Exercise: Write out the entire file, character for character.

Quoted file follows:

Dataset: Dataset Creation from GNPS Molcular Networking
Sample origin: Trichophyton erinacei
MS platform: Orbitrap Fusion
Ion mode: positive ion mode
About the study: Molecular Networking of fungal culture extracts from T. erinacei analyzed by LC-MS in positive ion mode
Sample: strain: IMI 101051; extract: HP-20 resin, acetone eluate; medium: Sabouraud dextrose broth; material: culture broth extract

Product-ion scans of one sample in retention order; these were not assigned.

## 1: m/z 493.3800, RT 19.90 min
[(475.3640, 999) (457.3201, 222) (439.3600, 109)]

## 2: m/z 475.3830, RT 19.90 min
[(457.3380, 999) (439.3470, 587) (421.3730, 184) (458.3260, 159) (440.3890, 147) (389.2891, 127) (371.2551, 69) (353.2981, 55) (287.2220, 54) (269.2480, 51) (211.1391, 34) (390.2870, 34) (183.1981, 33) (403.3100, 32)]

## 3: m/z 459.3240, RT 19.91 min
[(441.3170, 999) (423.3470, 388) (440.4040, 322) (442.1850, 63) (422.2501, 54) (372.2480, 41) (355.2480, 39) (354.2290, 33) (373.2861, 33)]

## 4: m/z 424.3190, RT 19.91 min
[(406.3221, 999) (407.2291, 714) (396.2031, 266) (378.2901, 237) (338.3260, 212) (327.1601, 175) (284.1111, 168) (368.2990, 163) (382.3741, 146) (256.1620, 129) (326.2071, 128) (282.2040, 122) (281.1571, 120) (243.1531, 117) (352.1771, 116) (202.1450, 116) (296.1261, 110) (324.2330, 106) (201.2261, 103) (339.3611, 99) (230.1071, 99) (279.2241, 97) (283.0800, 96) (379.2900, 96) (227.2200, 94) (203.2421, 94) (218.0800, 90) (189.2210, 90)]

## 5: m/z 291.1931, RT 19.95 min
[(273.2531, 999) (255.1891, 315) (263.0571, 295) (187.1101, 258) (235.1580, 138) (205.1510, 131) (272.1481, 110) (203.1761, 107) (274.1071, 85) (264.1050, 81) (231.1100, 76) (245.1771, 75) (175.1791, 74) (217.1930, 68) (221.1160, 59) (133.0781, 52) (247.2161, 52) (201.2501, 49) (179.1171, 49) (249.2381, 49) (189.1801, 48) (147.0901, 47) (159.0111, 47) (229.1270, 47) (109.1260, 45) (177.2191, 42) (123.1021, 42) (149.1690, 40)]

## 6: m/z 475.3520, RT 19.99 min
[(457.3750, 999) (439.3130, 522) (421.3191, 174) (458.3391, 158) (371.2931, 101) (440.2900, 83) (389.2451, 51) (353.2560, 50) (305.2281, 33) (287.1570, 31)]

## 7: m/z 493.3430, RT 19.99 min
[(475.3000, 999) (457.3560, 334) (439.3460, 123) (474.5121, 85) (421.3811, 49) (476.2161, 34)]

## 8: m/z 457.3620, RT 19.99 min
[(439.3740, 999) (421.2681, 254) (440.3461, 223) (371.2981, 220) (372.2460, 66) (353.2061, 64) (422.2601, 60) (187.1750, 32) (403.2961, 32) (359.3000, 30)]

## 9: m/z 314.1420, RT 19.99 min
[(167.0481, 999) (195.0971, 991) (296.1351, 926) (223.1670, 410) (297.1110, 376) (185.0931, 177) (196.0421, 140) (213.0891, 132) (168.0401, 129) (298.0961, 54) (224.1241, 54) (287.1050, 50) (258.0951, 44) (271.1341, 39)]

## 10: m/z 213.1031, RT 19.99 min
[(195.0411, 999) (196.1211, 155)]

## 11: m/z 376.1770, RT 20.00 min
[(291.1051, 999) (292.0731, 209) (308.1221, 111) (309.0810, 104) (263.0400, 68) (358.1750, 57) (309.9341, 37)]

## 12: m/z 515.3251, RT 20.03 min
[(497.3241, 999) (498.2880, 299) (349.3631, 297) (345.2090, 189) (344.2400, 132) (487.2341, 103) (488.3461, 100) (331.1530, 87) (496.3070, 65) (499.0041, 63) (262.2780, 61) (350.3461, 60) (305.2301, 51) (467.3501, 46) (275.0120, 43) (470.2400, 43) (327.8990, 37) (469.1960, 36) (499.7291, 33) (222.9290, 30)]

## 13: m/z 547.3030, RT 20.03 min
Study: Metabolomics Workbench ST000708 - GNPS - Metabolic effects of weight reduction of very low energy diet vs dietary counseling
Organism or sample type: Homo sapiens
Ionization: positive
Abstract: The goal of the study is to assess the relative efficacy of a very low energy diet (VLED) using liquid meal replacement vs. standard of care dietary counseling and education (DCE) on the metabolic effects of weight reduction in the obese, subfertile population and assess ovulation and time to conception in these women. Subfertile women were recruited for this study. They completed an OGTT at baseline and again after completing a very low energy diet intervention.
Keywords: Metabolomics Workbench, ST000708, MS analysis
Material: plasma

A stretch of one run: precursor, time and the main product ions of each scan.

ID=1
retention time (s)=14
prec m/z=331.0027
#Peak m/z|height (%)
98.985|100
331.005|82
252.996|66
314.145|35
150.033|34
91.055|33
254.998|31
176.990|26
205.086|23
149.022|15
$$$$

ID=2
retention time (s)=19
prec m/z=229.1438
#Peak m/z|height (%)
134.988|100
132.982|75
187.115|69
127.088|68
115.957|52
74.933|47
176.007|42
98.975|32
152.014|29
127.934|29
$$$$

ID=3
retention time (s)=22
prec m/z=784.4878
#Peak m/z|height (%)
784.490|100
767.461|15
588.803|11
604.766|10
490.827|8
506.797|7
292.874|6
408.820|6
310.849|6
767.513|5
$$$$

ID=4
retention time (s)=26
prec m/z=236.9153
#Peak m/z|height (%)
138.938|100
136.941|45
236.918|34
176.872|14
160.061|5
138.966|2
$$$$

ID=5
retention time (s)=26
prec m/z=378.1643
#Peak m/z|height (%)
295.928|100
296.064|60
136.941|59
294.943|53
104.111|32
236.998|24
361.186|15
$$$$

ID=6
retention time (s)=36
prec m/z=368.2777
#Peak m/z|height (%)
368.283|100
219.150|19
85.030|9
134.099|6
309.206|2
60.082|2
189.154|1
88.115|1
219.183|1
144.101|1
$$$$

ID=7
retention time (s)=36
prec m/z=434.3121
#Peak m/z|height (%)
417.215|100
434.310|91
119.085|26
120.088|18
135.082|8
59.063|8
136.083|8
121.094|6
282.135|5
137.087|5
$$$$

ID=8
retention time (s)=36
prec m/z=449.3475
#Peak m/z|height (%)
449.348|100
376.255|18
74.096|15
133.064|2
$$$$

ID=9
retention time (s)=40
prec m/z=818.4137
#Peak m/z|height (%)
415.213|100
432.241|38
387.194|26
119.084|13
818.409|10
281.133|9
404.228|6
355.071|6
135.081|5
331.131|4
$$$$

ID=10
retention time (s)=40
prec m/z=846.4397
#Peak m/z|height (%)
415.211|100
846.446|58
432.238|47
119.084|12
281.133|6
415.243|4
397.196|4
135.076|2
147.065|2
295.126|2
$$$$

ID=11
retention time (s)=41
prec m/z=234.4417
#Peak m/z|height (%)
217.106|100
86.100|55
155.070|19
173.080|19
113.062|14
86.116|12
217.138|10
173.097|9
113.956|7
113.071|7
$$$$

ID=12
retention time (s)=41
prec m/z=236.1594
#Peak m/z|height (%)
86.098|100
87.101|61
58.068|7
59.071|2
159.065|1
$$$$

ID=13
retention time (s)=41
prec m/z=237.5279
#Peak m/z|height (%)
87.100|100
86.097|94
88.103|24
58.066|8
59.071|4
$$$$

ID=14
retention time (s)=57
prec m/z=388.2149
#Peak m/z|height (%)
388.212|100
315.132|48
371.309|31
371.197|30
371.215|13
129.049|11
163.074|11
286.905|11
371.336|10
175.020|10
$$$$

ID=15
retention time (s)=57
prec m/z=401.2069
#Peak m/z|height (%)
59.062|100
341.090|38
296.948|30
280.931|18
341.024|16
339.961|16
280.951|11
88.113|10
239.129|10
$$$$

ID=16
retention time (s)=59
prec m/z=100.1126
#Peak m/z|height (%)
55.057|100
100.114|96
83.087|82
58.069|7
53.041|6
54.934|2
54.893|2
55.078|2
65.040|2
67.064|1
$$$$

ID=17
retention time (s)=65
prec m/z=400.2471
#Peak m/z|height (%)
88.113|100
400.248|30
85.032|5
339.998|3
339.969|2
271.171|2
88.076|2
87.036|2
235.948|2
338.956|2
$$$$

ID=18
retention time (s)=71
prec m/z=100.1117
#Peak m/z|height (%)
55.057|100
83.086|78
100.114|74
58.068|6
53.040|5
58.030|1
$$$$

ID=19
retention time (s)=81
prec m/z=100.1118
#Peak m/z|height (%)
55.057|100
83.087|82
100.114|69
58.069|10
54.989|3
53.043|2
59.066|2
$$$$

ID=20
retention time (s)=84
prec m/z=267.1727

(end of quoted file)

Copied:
Dataset: Dataset Creation from GNPS Molcular Networking
Sample origin: Trichophyton erinacei
MS platform: Orbitrap Fusion
Ion mode: positive ion mode
About the study: Molecular Networking of fungal culture extracts from T. erinacei analyzed by LC-MS in positive ion mode
Sample: strain: IMI 101051; extract: HP-20 resin, acetone eluate; medium: Sabouraud dextrose broth; material: culture broth extract

Product-ion scans of one sample in retention order; these were not assigned.

## 1: m/z 493.3800, RT 19.90 min
[(475.3640, 999) (457.3201, 222) (439.3600, 109)]

## 2: m/z 475.3830, RT 19.90 min
[(457.3380, 999) (439.3470, 587) (421.3730, 184) (458.3260, 159) (440.3890, 147) (389.2891, 127) (371.2551, 69) (353.2981, 55) (287.2220, 54) (269.2480, 51) (211.1391, 34) (390.2870, 34) (183.1981, 33) (403.3100, 32)]

## 3: m/z 459.3240, RT 19.91 min
[(441.3170, 999) (423.3470, 388) (440.4040, 322) (442.1850, 63) (422.2501, 54) (372.2480, 41) (355.2480, 39) (354.2290, 33) (373.2861, 33)]

## 4: m/z 424.3190, RT 19.91 min
[(406.3221, 999) (407.2291, 714) (396.2031, 266) (378.2901, 237) (338.3260, 212) (327.1601, 175) (284.1111, 168) (368.2990, 163) (382.3741, 146) (256.1620, 129) (326.2071, 128) (282.2040, 122) (281.1571, 120) (243.1531, 117) (352.1771, 116) (202.1450, 116) (296.1261, 110) (324.2330, 106) (201.2261, 103) (339.3611, 99) (230.1071, 99) (279.2241, 97) (283.0800, 96) (379.2900, 96) (227.2200, 94) (203.2421, 94) (218.0800, 90) (189.2210, 90)]

## 5: m/z 291.1931, RT 19.95 min
[(273.2531, 999) (255.1891, 315) (263.0571, 295) (187.1101, 258) (235.1580, 138) (205.1510, 131) (272.1481, 110) (203.1761, 107) (274.1071, 85) (264.1050, 81) (231.1100, 76) (245.1771, 75) (175.1791, 74) (217.1930, 68) (221.1160, 59) (133.0781, 52) (247.2161, 52) (201.2501, 49) (179.1171, 49) (249.2381, 49) (189.1801, 48) (147.0901, 47) (159.0111, 47) (229.1270, 47) (109.1260, 45) (177.2191, 42) (123.1021, 42) (149.1690, 40)]

## 6: m/z 475.3520, RT 19.99 min
[(457.3750, 999) (439.3130, 522) (421.3191, 174) (458.3391, 158) (371.2931, 101) (440.2900, 83) (389.2451, 51) (353.2560, 50) (305.2281, 33) (287.1570, 31)]

## 7: m/z 493.3430, RT 19.99 min
[(475.3000, 999) (457.3560, 334) (439.3460, 123) (474.5121, 85) (421.3811, 49) (476.2161, 34)]

## 8: m/z 457.3620, RT 19.99 min
[(439.3740, 999) (421.2681, 254) (440.3461, 223) (371.2981, 220) (372.2460, 66) (353.2061, 64) (422.2601, 60) (187.1750, 32) (403.2961, 32) (359.3000, 30)]

## 9: m/z 314.1420, RT 19.99 min
[(167.0481, 999) (195.0971, 991) (296.1351, 926) (223.1670, 410) (297.1110, 376) (185.0931, 177) (196.0421, 140) (213.0891, 132) (168.0401, 129) (298.0961, 54) (224.1241, 54) (287.1050, 50) (258.0951, 44) (271.1341, 39)]

## 10: m/z 213.1031, RT 19.99 min
[(195.0411, 999) (196.1211, 155)]

## 11: m/z 376.1770, RT 20.00 min
[(291.1051, 999) (292.0731, 209) (308.1221, 111) (309.0810, 104) (263.0400, 68) (358.1750, 57) (309.9341, 37)]

## 12: m/z 515.3251, RT 20.03 min
[(497.3241, 999) (498.2880, 299) (349.3631, 297) (345.2090, 189) (344.2400, 132) (487.2341, 103) (488.3461, 100) (331.1530, 87) (496.3070, 65) (499.0041, 63) (262.2780, 61) (350.3461, 60) (305.2301, 51) (467.3501, 46) (275.0120, 43) (470.2400, 43) (327.8990, 37) (469.1960, 36) (499.7291, 33) (222.9290, 30)]

## 13: m/z 547.3030, RT 20.03 min
Study: Metabolomics Workbench ST000708 - GNPS - Metabolic effects of weight reduction of very low energy diet vs dietary counseling
Organism or sample type: Homo sapiens
Ionization: positive
Abstract: The goal of the study is to assess the relative efficacy of a very low energy diet (VLED) using liquid meal replacement vs. standard of care dietary counseling and education (DCE) on the metabolic effects of weight reduction in the obese, subfertile population and assess ovulation and time to conception in these women. Subfertile women were recruited for this study. They completed an OGTT at baseline and again after completing a very low energy diet intervention.
Keywords: Metabolomics Workbench, ST000708, MS analysis
Material: plasma

A stretch of one run: precursor, time and the main product ions of each scan.

ID=1
retention time (s)=14
prec m/z=331.0027
#Peak m/z|height (%)
98.985|100
331.005|82
252.996|66
314.145|35
150.033|34
91.055|33
254.998|31
176.990|26
205.086|23
149.022|15
$$$$

ID=2
retention time (s)=19
prec m/z=229.1438
#Peak m/z|height (%)
134.988|100
132.982|75
187.115|69
127.088|68
115.957|52
74.933|47
176.007|42
98.975|32
152.014|29
127.934|29
$$$$

ID=3
retention time (s)=22
prec m/z=784.4878
#Peak m/z|height (%)
784.490|100
767.461|15
588.803|11
604.766|10
490.827|8
506.797|7
292.874|6
408.820|6
310.849|6
767.513|5
$$$$

ID=4
retention time (s)=26
prec m/z=236.9153
#Peak m/z|height (%)
138.938|100
136.941|45
236.918|34
176.872|14
160.061|5
138.966|2
$$$$

ID=5
retention time (s)=26
prec m/z=378.1643
#Peak m/z|height (%)
295.928|100
296.064|60
136.941|59
294.943|53
104.111|32
236.998|24
361.186|15
$$$$

ID=6
retention time (s)=36
prec m/z=368.2777
#Peak m/z|height (%)
368.283|100
219.150|19
85.030|9
134.099|6
309.206|2
60.082|2
189.154|1
88.115|1
219.183|1
144.101|1
$$$$

ID=7
retention time (s)=36
prec m/z=434.3121
#Peak m/z|height (%)
417.215|100
434.310|91
119.085|26
120.088|18
135.082|8
59.063|8
136.083|8
121.094|6
282.135|5
137.087|5
$$$$

ID=8
retention time (s)=36
prec m/z=449.3475
#Peak m/z|height (%)
449.348|100
376.255|18
74.096|15
133.064|2
$$$$

ID=9
retention time (s)=40
prec m/z=818.4137
#Peak m/z|height (%)
415.213|100
432.241|38
387.194|26
119.084|13
818.409|10
281.133|9
404.228|6
355.071|6
135.081|5
331.131|4
$$$$

ID=10
retention time (s)=40
prec m/z=846.4397
#Peak m/z|height (%)
415.211|100
846.446|58
432.238|47
119.084|12
281.133|6
415.243|4
397.196|4
135.076|2
147.065|2
295.126|2
$$$$

ID=11
retention time (s)=41
prec m/z=234.4417
#Peak m/z|height (%)
217.106|100
86.100|55
155.070|19
173.080|19
113.062|14
86.116|12
217.138|10
173.097|9
113.956|7
113.071|7
$$$$

ID=12
retention time (s)=41
prec m/z=236.1594
#Peak m/z|height (%)
86.098|100
87.101|61
58.068|7
59.071|2
159.065|1
$$$$

ID=13
retention time (s)=41
prec m/z=237.5279
#Peak m/z|height (%)
87.100|100
86.097|94
88.103|24
58.066|8
59.071|4
$$$$

ID=14
retention time (s)=57
prec m/z=388.2149
#Peak m/z|height (%)
388.212|100
315.132|48
371.309|31
371.197|30
371.215|13
129.049|11
163.074|11
286.905|11
371.336|10
175.020|10
$$$$

ID=15
retention time (s)=57
prec m/z=401.2069
#Peak m/z|height (%)
59.062|100
341.090|38
296.948|30
280.931|18
341.024|16
339.961|16
280.951|11
88.113|10
239.129|10
$$$$

ID=16
retention time (s)=59
prec m/z=100.1126
#Peak m/z|height (%)
55.057|100
100.114|96
83.087|82
58.069|7
53.041|6
54.934|2
54.893|2
55.078|2
65.040|2
67.064|1
$$$$

ID=17
retention time (s)=65
prec m/z=400.2471
#Peak m/z|height (%)
88.113|100
400.248|30
85.032|5
339.998|3
339.969|2
271.171|2
88.076|2
87.036|2
235.948|2
338.956|2
$$$$

ID=18
retention time (s)=71
prec m/z=100.1117
#Peak m/z|height (%)
55.057|100
83.086|78
100.114|74
58.068|6
53.040|5
58.030|1
$$$$

ID=19
retention time (s)=81
prec m/z=100.1118
#Peak m/z|height (%)
55.057|100
83.087|82
100.114|69
58.069|10
54.989|3
53.043|2
59.066|2
$$$$

ID=20
retention time (s)=84
prec m/z=267.1727